Searching over 5,500,000 cases.


searching
Buy This Entire Record For $7.95

Download the entire decision to receive the complete text, official citation,
docket number, dissents and concurrences, and footnotes for this case.

Learn more about what you receive with purchase of this case.

Krickbaum v. State

United States District Court, N.D. Mississippi, Aberdeen Division

February 8, 2019

REGINA KRICKBAUM PETITIONER
v.
STATE OF MISSISSIPPI, ET AL. RESPONDENTS

          MEMORANDUM OPINION

         This matter comes before the court on the pro se petition of Regina Krickbaum for a writ of habeas corpus under 28 U.S.C. § 2254. The State has moved to dismiss the petition for failure to state a claim upon which relief could be granted. The petitioner has not responded, and the deadline to do so has expired. The matter is ripe for resolution. For the reasons set forth below, the State's motion to dismiss will be granted, and the instant petition for a writ of habeas corpus will be dismissed.

         Habeas Corpus Relief Under 28 U.S.C. § 2254

         The writ of habeas corpus, a challenge to the legal authority under which a person may be detained, is ancient. Duker, The English Origins of the Writ of Habeas Corpus: A Peculiar Path to Fame, 53 N.Y.U.L.Rev. 983 (1978); Glass, Historical Aspects of Habeas Corpus, 9 St. John's L.Rev. 55 (1934). It is "perhaps the most important writ known to the constitutional law of England," Secretary of State for Home Affairs v. O 'Brien, A.C. 603, 609 (1923), and it is equally significant in the United States. Article I, § 9, of the Constitution ensures that the right of the writ of habeas corpus shall not be suspended, except when, in the case of rebellion or invasion, public safety may require it. Habeas Corpus, 20 Fed. Prac. & Proc. Deskbook § 56. Its use by the federal courts was authorized in Section 14 of the Judiciary Act of 1789. Habeas corpus principles developed over time in both English and American common law have since been codified:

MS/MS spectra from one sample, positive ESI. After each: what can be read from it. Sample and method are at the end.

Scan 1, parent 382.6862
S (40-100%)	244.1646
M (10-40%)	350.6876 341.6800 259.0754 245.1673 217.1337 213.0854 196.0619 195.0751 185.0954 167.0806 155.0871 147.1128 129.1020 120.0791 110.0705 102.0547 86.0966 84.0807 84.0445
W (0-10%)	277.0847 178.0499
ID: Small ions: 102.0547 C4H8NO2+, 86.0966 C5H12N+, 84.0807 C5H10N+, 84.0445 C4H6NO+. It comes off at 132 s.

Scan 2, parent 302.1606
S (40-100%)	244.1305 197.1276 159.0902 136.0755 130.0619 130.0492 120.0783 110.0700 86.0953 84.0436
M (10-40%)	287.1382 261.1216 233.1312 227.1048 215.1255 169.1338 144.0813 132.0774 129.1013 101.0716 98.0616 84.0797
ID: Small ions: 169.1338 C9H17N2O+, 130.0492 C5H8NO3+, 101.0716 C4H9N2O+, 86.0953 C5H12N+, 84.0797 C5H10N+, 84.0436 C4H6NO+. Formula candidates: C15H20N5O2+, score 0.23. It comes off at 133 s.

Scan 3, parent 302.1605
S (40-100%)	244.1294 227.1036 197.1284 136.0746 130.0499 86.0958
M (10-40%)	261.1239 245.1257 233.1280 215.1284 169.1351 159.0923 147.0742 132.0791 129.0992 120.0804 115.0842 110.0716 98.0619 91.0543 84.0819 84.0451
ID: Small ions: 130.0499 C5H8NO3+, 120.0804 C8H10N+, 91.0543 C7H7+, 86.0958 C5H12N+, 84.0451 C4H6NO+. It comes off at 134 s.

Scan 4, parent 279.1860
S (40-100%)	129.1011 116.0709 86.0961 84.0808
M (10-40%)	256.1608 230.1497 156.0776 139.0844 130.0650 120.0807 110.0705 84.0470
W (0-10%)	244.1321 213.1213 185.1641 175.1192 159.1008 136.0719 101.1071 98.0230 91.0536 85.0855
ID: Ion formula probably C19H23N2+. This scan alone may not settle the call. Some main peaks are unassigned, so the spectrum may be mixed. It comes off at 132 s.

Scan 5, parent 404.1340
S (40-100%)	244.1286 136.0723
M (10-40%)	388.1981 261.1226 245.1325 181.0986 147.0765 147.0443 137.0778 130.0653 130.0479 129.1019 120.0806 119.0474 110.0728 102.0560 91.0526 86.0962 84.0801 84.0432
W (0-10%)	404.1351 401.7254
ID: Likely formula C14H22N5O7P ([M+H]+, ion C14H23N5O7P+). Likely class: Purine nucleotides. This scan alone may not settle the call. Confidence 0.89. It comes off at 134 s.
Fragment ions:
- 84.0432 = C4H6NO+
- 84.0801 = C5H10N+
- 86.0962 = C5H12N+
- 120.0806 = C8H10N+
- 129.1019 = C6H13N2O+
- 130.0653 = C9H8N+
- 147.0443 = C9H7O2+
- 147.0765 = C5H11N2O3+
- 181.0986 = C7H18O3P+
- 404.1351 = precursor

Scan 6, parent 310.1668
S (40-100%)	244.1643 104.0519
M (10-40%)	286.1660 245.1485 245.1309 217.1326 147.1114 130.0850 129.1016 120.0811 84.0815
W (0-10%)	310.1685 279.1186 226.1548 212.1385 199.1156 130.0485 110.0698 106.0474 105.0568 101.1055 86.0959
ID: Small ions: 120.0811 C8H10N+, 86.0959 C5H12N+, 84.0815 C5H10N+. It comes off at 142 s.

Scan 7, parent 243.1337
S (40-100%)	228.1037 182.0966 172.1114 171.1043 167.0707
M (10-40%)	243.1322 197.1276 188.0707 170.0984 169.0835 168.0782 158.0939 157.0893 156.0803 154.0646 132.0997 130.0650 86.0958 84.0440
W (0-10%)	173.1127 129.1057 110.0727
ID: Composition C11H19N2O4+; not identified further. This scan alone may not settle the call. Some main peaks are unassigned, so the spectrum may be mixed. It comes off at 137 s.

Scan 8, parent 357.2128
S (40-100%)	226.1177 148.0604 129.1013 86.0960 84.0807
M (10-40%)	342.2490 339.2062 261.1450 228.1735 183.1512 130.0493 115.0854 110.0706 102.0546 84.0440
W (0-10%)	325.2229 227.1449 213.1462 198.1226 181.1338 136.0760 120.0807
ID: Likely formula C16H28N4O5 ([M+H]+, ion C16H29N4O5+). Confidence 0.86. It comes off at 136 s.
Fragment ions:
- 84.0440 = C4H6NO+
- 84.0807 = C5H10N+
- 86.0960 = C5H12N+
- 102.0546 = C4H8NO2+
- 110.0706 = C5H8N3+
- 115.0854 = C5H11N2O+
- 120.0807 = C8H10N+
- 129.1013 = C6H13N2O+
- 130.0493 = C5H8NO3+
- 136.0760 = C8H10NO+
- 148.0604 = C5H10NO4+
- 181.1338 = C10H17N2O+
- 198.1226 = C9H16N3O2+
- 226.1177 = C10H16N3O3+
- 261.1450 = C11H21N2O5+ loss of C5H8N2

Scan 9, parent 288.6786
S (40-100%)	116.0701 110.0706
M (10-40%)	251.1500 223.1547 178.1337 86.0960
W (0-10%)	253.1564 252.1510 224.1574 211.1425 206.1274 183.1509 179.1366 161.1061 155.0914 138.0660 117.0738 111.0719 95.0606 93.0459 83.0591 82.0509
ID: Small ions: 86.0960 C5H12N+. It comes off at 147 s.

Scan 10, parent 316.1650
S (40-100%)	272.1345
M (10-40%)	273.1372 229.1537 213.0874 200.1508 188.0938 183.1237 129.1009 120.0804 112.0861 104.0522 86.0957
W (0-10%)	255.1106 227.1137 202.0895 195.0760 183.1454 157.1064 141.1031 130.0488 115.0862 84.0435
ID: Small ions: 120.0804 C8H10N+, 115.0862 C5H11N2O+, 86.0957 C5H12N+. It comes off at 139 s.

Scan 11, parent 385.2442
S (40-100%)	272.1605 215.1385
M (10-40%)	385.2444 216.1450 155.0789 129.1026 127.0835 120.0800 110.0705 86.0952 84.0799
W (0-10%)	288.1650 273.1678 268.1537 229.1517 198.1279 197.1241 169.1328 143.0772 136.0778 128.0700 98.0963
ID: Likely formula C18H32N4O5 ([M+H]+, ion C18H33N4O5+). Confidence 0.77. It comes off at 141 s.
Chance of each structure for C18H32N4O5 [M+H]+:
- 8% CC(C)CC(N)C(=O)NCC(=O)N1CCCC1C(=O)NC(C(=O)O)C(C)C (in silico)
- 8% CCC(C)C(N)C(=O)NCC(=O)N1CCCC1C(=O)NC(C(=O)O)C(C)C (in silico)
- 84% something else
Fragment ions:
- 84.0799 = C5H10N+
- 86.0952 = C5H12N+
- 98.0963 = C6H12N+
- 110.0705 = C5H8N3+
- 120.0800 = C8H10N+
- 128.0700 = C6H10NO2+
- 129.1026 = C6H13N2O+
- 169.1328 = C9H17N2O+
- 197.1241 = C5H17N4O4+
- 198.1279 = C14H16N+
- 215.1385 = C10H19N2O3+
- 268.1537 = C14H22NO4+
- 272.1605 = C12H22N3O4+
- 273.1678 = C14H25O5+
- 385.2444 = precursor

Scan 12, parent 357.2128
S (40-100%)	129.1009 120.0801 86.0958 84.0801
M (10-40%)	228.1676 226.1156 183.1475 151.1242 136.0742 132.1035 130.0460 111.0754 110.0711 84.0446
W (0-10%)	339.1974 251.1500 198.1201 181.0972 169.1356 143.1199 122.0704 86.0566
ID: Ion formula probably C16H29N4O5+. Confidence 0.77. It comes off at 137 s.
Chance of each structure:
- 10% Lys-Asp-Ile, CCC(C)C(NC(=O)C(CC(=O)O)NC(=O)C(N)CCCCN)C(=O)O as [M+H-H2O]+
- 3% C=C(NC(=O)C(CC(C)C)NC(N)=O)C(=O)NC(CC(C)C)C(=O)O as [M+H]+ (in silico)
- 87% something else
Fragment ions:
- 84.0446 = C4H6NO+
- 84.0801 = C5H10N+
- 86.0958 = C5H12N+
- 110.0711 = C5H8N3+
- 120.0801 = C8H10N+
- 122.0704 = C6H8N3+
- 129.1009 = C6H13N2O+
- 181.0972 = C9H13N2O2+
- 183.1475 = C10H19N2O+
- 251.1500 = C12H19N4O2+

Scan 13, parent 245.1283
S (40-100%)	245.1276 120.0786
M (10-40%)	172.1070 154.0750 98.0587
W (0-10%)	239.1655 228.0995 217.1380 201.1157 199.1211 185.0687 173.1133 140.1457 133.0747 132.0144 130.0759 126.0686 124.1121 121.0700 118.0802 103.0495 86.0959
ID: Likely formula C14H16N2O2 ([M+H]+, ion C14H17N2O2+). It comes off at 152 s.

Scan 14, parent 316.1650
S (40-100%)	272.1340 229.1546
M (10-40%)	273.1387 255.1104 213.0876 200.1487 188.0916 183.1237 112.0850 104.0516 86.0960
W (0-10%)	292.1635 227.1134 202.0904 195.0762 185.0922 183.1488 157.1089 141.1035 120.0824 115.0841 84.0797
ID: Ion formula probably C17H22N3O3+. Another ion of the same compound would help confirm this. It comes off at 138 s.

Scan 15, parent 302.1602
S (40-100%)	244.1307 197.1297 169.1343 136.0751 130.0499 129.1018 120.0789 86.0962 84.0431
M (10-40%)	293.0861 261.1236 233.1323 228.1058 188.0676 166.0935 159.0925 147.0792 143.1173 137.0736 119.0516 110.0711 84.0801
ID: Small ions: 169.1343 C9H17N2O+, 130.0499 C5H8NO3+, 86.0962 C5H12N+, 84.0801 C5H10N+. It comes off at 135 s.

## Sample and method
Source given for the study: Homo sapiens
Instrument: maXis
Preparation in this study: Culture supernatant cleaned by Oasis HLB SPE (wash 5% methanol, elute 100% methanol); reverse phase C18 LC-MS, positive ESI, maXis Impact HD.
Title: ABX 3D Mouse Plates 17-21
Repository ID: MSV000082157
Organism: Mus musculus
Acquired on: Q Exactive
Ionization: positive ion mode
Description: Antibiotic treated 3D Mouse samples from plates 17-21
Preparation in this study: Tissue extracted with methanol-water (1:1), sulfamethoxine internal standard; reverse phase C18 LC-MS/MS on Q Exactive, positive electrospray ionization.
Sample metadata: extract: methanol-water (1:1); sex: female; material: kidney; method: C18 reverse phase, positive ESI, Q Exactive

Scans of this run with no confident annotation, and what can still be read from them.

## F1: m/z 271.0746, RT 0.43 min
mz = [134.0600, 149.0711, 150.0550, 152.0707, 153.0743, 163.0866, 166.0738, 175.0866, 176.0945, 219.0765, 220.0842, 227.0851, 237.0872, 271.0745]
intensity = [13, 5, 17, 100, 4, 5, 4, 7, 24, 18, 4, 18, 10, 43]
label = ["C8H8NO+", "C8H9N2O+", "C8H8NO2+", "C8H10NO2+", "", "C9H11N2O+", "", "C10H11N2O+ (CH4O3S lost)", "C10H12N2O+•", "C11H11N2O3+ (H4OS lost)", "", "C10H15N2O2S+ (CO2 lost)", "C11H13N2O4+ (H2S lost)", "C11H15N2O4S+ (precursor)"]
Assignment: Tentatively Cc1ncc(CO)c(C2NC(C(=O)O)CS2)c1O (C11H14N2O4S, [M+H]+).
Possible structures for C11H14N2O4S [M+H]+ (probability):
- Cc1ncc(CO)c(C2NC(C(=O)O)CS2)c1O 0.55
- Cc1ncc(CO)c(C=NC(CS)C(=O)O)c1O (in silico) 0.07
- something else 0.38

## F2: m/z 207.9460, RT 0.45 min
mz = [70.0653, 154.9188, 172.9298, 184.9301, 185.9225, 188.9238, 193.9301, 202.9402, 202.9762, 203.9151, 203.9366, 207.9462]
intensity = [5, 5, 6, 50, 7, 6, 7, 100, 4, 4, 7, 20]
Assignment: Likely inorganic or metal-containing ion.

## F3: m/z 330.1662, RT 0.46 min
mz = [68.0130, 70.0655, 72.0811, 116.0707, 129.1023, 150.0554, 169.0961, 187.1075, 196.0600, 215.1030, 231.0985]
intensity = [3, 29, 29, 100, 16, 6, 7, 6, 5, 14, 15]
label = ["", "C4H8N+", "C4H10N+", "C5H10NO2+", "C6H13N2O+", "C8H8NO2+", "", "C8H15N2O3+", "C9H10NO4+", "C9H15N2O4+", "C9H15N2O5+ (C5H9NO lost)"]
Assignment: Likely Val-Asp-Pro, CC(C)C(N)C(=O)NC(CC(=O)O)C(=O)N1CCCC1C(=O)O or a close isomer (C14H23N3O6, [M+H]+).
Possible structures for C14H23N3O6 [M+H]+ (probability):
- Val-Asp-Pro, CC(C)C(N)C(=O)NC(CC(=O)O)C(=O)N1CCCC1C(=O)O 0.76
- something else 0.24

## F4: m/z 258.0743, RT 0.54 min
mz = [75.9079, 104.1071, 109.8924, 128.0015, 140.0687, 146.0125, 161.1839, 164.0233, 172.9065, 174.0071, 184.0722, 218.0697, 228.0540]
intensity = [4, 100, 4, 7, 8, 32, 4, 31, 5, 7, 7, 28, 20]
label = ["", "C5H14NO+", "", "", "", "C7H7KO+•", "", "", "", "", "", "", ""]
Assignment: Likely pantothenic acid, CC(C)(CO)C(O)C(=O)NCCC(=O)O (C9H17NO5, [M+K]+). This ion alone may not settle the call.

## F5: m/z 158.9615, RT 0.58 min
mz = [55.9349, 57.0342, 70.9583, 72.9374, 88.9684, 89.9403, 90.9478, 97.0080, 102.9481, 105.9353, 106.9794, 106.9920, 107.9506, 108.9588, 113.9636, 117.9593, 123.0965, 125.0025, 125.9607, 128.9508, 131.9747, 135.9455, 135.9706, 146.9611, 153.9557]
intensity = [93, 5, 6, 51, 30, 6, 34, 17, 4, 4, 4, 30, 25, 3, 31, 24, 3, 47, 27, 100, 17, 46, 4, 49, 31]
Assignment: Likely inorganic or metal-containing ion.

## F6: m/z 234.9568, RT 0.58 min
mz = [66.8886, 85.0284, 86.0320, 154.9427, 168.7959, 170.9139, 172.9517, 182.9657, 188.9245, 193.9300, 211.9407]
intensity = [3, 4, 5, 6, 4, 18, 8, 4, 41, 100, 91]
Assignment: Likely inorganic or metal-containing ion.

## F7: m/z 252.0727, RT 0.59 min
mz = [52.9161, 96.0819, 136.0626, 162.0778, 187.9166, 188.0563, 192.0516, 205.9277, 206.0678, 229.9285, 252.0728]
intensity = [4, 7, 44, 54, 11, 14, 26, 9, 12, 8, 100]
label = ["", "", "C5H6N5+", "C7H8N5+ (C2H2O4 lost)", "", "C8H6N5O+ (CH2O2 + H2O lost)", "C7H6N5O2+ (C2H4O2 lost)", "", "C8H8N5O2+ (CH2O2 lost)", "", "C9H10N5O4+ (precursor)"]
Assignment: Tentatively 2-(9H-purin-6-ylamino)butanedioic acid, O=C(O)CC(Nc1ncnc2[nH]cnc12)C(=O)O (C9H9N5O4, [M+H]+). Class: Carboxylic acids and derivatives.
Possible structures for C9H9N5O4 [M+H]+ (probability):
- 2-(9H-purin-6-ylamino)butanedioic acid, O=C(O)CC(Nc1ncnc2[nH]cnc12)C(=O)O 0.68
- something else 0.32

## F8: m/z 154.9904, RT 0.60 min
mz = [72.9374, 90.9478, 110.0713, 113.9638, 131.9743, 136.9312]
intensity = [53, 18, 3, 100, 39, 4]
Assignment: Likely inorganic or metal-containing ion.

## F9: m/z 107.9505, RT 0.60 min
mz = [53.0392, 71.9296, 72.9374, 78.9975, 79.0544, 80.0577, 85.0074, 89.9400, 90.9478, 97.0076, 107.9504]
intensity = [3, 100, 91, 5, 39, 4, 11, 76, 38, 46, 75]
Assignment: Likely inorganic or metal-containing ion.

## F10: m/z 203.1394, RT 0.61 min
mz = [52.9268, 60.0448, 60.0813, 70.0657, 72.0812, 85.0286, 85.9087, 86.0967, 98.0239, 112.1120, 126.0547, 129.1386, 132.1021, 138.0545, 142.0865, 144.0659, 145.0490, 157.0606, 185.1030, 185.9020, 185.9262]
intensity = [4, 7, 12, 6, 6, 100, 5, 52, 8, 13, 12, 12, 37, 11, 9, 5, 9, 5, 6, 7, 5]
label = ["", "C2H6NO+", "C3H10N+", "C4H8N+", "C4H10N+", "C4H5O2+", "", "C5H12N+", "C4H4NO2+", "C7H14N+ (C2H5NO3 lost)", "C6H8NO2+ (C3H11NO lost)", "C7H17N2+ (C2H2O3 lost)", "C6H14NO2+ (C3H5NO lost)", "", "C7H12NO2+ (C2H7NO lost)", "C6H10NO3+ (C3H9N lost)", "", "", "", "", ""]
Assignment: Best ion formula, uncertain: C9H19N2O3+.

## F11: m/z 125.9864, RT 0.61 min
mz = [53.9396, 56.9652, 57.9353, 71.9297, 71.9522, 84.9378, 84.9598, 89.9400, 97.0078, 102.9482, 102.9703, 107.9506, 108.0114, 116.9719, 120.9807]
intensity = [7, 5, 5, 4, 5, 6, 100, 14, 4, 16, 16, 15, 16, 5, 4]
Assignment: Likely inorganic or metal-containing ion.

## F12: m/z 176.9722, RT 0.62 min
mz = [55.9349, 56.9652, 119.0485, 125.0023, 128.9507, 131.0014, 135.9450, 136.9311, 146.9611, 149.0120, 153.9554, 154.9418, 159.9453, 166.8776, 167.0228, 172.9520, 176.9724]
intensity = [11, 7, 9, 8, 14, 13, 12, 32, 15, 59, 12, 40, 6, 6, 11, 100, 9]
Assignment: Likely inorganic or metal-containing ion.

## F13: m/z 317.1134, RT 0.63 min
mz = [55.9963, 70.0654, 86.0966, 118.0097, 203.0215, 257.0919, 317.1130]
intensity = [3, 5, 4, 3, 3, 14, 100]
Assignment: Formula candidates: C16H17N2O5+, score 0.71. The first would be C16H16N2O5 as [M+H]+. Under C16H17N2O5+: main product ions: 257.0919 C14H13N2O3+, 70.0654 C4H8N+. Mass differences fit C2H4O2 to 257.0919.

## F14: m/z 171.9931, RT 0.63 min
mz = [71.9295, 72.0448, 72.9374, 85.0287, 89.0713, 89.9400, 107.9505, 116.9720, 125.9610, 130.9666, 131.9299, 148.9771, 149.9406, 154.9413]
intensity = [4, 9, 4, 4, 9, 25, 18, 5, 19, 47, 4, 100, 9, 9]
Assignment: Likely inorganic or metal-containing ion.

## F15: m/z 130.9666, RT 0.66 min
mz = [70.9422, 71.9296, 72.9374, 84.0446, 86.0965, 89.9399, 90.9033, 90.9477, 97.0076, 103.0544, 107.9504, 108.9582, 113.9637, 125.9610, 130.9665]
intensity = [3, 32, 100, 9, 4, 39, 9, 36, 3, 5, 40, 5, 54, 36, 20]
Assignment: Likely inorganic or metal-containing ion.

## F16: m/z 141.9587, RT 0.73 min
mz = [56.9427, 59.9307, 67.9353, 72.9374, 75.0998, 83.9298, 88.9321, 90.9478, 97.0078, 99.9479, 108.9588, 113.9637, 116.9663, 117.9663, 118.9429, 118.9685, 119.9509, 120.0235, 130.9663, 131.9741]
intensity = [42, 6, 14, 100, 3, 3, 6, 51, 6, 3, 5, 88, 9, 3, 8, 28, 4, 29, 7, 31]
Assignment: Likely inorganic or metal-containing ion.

The statutory provisions on habeas corpus appear as sections 2241 to 2255 of the 1948 Judicial Code. The recodification of that year set out important procedural limitations and additional procedural changes were added in 1966. The scope of the writ, insofar as the statutory language is concerned, remained essentially the same, however, until 1996, when Congress enacted the Antiterrorism and Effective Death Penalty Act, placing severe restrictions on the issuance of the writ for state prisoners and setting out special, new habeas corpus procedures for capital cases. The changes made by the 1996 legislation are the end product of decades of debate about habeas corpus.

Id. Under 28 U.S.C. § 2254, a federal court may issue the writ when a person is held in violation of the federal Constitution or laws, permitting a federal court to order the discharge of any person held by a state in violation of the supreme law of the land. Frank v. Mangum, 237 U.S. 309, 311, 35 S.Ct 582, 588, 59 L.Ed. 969 (1915).

         Facts and Procedural Posture

          Regina Krickbaum is in the custody of the Mississippi Department of Corrections ("MDOC") and is currently housed at Central Mississippi Correctional Facility in Pearl, Mississippi. On April 7, 2006, she pled guilty to armed robbery in Clay County Circuit Court and was sentenced to serve a term of eighteen (18) years in the custody of the Mississippi Department of Corrections ("MDOC"). See Exhibit A[1] (Sentencing Order in Clay County Circuit Court Cause Number 8755). As such, Ms. Krickbaum's MDOC Inmate Time Sheet reflects a discharge date of July 22, 2023. See Exhibit B.

         On November 21, 2017, she filed the instant petition for a writ of habeas corpus, raising the follows grounds for relief, pro se:

Ground One: MDOC SOP 25-15-G/Conditional Medical Release Violates U.S.C.A. 8th for cruel punishment.
Ground Two: MDOC SOP 25-15-G/Conditional Medical Release Violates U.S.C.A. 8th for excessive fines.
Ground Three: MDOC SOP 25-15-G/Conditional Medical Release Violates U.S.C.A. 8th against disproportionate punishment.
Ground Four: MS ST § 47-7-3 for parole eligibility violates U.S.C.A. 14th for equal protection.

See ECF Doc. 1.

         In the instant petition, Ms. Krickbaum does not challenge the merits of her armed robbery conviction. Id. Instead, she seeks "conditional early release" or an "amended order for parole eligibility" based on her medical condition. Id. at 15. In support of her claims in Grounds One, Two, and Three, Ms. Krickbaum alleges that the MDOC "tortures her with inadequate medical care due to financial constraints," that "proper medical care has been delayed and denied as punishment for fees," and that she is facing a "disproportionate punishment" because "when one's health jeopardizes ...


Buy This Entire Record For $7.95

Download the entire decision to receive the complete text, official citation,
docket number, dissents and concurrences, and footnotes for this case.

Learn more about what you receive with purchase of this case.